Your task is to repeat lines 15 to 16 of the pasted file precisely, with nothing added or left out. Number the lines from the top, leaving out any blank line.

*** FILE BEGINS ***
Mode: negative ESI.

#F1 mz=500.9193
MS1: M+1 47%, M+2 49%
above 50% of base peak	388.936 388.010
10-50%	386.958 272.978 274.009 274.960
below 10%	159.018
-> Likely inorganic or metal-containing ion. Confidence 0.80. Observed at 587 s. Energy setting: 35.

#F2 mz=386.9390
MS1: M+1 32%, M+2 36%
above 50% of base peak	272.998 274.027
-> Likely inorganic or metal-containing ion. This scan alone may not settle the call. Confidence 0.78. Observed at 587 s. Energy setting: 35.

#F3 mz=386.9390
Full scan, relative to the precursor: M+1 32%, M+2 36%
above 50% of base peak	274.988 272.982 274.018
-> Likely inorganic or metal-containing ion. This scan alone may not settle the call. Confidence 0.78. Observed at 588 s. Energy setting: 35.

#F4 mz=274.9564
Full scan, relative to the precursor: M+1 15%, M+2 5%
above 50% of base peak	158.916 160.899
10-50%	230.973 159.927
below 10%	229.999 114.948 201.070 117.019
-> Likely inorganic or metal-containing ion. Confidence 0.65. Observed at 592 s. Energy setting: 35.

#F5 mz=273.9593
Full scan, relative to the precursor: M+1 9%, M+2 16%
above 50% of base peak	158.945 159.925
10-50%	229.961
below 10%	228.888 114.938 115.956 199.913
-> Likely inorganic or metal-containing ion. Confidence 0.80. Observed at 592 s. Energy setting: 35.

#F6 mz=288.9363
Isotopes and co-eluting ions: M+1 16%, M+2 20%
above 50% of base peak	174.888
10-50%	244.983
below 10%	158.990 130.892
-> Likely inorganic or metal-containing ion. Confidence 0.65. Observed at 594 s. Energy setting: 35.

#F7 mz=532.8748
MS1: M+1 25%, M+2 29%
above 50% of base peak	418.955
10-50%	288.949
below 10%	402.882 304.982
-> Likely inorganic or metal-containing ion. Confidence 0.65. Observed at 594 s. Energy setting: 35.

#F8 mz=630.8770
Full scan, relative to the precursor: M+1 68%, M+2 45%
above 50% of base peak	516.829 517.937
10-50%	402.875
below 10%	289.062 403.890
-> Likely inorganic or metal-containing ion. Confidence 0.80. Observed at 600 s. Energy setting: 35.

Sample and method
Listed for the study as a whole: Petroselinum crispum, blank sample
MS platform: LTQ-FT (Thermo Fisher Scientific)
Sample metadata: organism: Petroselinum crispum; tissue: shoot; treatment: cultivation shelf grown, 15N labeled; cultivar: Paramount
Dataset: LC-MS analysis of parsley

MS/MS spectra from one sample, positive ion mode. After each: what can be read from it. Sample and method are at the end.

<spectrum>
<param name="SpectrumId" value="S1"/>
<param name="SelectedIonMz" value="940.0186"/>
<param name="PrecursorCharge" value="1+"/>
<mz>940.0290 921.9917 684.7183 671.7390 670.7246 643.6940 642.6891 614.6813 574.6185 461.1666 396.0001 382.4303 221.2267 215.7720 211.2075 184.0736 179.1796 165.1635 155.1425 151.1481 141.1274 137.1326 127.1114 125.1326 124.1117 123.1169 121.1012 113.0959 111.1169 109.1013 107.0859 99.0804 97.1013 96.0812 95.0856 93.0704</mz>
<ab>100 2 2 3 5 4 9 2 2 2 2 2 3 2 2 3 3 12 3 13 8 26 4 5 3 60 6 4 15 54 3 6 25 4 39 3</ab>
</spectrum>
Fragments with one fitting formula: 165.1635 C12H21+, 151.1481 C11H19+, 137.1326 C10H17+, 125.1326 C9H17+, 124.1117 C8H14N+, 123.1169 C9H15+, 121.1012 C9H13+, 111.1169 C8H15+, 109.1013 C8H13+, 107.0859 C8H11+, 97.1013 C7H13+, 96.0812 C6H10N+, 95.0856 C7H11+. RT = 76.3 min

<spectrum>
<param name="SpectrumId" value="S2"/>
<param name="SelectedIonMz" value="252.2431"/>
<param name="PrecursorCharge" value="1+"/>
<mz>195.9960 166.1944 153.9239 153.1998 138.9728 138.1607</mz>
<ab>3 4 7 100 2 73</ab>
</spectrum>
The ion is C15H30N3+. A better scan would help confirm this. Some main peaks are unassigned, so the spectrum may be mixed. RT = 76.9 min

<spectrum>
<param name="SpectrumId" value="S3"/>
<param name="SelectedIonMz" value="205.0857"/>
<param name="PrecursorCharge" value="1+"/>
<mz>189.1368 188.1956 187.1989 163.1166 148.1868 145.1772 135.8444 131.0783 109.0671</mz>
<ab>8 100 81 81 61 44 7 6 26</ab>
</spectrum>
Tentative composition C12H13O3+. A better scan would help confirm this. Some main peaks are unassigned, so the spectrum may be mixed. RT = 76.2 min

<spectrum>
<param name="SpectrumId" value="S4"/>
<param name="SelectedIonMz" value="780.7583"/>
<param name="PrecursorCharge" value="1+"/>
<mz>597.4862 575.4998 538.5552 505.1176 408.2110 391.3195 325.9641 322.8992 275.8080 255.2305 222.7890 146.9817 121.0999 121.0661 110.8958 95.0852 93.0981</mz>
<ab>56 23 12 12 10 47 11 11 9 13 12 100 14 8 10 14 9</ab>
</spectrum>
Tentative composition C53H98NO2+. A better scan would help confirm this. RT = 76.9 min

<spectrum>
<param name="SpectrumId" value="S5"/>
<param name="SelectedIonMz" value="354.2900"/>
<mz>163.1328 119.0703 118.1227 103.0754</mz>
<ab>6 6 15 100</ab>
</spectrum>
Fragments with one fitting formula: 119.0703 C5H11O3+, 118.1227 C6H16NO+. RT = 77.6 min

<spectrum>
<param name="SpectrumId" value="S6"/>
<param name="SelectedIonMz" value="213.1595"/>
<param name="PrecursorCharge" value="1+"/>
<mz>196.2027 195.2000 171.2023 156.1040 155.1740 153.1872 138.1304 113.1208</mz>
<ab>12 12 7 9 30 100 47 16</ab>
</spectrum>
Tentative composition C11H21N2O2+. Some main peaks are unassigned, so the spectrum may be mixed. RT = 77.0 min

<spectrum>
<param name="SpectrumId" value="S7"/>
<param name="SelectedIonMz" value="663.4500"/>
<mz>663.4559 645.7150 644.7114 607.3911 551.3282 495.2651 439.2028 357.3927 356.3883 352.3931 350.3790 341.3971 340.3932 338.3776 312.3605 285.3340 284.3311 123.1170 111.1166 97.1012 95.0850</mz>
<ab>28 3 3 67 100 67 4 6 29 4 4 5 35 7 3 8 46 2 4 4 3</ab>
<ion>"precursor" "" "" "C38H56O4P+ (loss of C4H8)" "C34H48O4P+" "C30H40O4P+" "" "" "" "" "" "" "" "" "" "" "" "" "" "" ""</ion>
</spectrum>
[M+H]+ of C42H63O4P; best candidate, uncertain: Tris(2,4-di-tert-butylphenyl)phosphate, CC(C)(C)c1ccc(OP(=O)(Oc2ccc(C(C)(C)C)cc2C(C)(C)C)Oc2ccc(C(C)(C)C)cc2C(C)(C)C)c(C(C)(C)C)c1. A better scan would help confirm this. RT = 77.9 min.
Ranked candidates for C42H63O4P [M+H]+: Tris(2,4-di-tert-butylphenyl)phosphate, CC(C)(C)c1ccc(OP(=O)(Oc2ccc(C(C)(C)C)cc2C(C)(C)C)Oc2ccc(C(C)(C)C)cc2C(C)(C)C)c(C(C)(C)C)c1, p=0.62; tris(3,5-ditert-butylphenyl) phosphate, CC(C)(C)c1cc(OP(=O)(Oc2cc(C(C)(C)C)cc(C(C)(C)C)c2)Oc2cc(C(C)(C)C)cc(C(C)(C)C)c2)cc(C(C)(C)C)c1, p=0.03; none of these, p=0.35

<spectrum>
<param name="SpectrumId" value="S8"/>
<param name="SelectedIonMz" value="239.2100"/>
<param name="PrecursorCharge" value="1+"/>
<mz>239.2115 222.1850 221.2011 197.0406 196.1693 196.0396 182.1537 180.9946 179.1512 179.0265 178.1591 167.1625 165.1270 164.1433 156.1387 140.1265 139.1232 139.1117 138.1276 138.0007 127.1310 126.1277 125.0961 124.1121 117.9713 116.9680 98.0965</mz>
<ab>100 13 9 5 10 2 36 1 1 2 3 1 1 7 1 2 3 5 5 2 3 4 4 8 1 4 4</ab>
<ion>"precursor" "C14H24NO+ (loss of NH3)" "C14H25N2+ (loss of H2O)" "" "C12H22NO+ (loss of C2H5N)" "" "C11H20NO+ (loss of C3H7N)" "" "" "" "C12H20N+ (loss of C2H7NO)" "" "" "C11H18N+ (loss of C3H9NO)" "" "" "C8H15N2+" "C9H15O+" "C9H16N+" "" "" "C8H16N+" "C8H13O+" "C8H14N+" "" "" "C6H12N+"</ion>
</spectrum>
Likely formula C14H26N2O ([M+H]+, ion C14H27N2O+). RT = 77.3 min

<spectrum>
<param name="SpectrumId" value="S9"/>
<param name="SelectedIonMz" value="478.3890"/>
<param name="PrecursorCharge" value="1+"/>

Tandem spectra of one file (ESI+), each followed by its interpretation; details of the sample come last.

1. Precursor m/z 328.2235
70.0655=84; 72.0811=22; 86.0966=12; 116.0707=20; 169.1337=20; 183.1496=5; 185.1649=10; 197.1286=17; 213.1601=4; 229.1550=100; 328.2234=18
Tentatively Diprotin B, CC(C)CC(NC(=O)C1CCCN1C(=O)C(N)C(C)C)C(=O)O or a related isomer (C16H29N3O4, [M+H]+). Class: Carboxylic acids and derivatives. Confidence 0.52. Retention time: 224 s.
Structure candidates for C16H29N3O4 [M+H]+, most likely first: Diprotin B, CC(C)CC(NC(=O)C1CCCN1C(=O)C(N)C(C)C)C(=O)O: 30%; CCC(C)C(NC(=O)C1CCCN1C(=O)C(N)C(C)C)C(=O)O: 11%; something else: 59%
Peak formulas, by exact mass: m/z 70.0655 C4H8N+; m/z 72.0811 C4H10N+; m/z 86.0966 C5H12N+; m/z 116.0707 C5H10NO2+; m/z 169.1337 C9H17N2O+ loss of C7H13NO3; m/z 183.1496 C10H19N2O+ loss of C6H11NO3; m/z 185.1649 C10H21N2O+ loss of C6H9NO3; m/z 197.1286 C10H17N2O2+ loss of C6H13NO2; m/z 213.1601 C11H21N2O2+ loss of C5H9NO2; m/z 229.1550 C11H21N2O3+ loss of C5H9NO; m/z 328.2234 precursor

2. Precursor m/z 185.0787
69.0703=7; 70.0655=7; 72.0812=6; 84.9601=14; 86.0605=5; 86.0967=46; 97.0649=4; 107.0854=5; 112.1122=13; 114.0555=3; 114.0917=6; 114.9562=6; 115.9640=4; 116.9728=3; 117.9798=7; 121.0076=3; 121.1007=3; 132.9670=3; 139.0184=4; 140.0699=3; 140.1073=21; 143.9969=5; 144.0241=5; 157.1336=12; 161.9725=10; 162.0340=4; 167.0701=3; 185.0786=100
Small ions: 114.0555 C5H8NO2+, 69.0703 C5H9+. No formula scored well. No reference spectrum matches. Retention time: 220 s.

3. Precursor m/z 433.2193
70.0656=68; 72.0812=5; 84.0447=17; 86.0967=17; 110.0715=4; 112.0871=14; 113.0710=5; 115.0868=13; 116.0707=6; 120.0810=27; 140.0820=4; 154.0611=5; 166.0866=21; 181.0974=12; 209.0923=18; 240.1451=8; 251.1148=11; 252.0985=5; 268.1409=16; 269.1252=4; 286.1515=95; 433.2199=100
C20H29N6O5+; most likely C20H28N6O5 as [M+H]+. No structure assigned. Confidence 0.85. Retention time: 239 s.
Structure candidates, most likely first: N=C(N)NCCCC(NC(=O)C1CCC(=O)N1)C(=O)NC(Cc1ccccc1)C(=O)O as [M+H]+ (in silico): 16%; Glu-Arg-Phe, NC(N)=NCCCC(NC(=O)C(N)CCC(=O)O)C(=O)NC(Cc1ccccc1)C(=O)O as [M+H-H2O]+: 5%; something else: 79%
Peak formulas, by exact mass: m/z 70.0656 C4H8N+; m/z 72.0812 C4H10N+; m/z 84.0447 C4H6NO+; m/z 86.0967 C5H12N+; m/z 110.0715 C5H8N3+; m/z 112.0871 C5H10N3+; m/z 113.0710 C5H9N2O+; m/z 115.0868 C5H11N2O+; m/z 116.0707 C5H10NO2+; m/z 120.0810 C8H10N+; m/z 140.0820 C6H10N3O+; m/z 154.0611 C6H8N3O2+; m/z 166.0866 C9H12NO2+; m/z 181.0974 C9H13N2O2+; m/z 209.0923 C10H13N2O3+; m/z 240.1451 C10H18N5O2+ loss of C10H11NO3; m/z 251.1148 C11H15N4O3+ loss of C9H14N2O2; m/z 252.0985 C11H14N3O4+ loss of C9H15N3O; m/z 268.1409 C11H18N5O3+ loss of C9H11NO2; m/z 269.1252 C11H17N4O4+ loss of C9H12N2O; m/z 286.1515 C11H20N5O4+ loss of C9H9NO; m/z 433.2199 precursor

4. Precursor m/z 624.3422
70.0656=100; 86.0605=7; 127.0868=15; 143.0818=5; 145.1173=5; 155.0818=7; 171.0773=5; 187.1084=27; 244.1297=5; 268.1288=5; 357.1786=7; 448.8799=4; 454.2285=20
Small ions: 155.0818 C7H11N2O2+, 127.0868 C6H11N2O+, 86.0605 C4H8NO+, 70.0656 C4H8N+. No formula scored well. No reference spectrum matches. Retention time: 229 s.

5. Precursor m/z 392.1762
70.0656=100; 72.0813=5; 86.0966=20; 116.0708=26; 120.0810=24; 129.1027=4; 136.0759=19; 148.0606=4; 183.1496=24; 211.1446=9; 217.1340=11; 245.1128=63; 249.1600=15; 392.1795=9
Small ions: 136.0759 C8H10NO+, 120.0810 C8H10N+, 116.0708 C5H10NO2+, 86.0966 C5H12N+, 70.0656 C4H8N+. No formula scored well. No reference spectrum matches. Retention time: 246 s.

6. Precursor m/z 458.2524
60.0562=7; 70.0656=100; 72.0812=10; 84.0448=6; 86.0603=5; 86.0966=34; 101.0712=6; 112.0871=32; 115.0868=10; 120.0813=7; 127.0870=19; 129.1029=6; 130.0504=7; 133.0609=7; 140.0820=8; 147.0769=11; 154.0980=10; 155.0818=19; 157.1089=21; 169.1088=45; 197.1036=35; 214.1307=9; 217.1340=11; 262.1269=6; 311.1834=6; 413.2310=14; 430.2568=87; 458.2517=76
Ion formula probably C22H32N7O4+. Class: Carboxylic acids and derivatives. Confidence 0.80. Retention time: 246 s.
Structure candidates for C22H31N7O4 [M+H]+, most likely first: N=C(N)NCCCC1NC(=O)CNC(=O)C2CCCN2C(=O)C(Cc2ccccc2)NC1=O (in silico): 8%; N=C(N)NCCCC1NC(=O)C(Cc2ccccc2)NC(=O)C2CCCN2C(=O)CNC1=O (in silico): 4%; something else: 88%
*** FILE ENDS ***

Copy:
-> Likely inorganic or metal-containing ion. This scan alone may not settle the call. Confidence 0.78. Observed at 588 s. Energy setting: 35.

#F4 mz=274.9564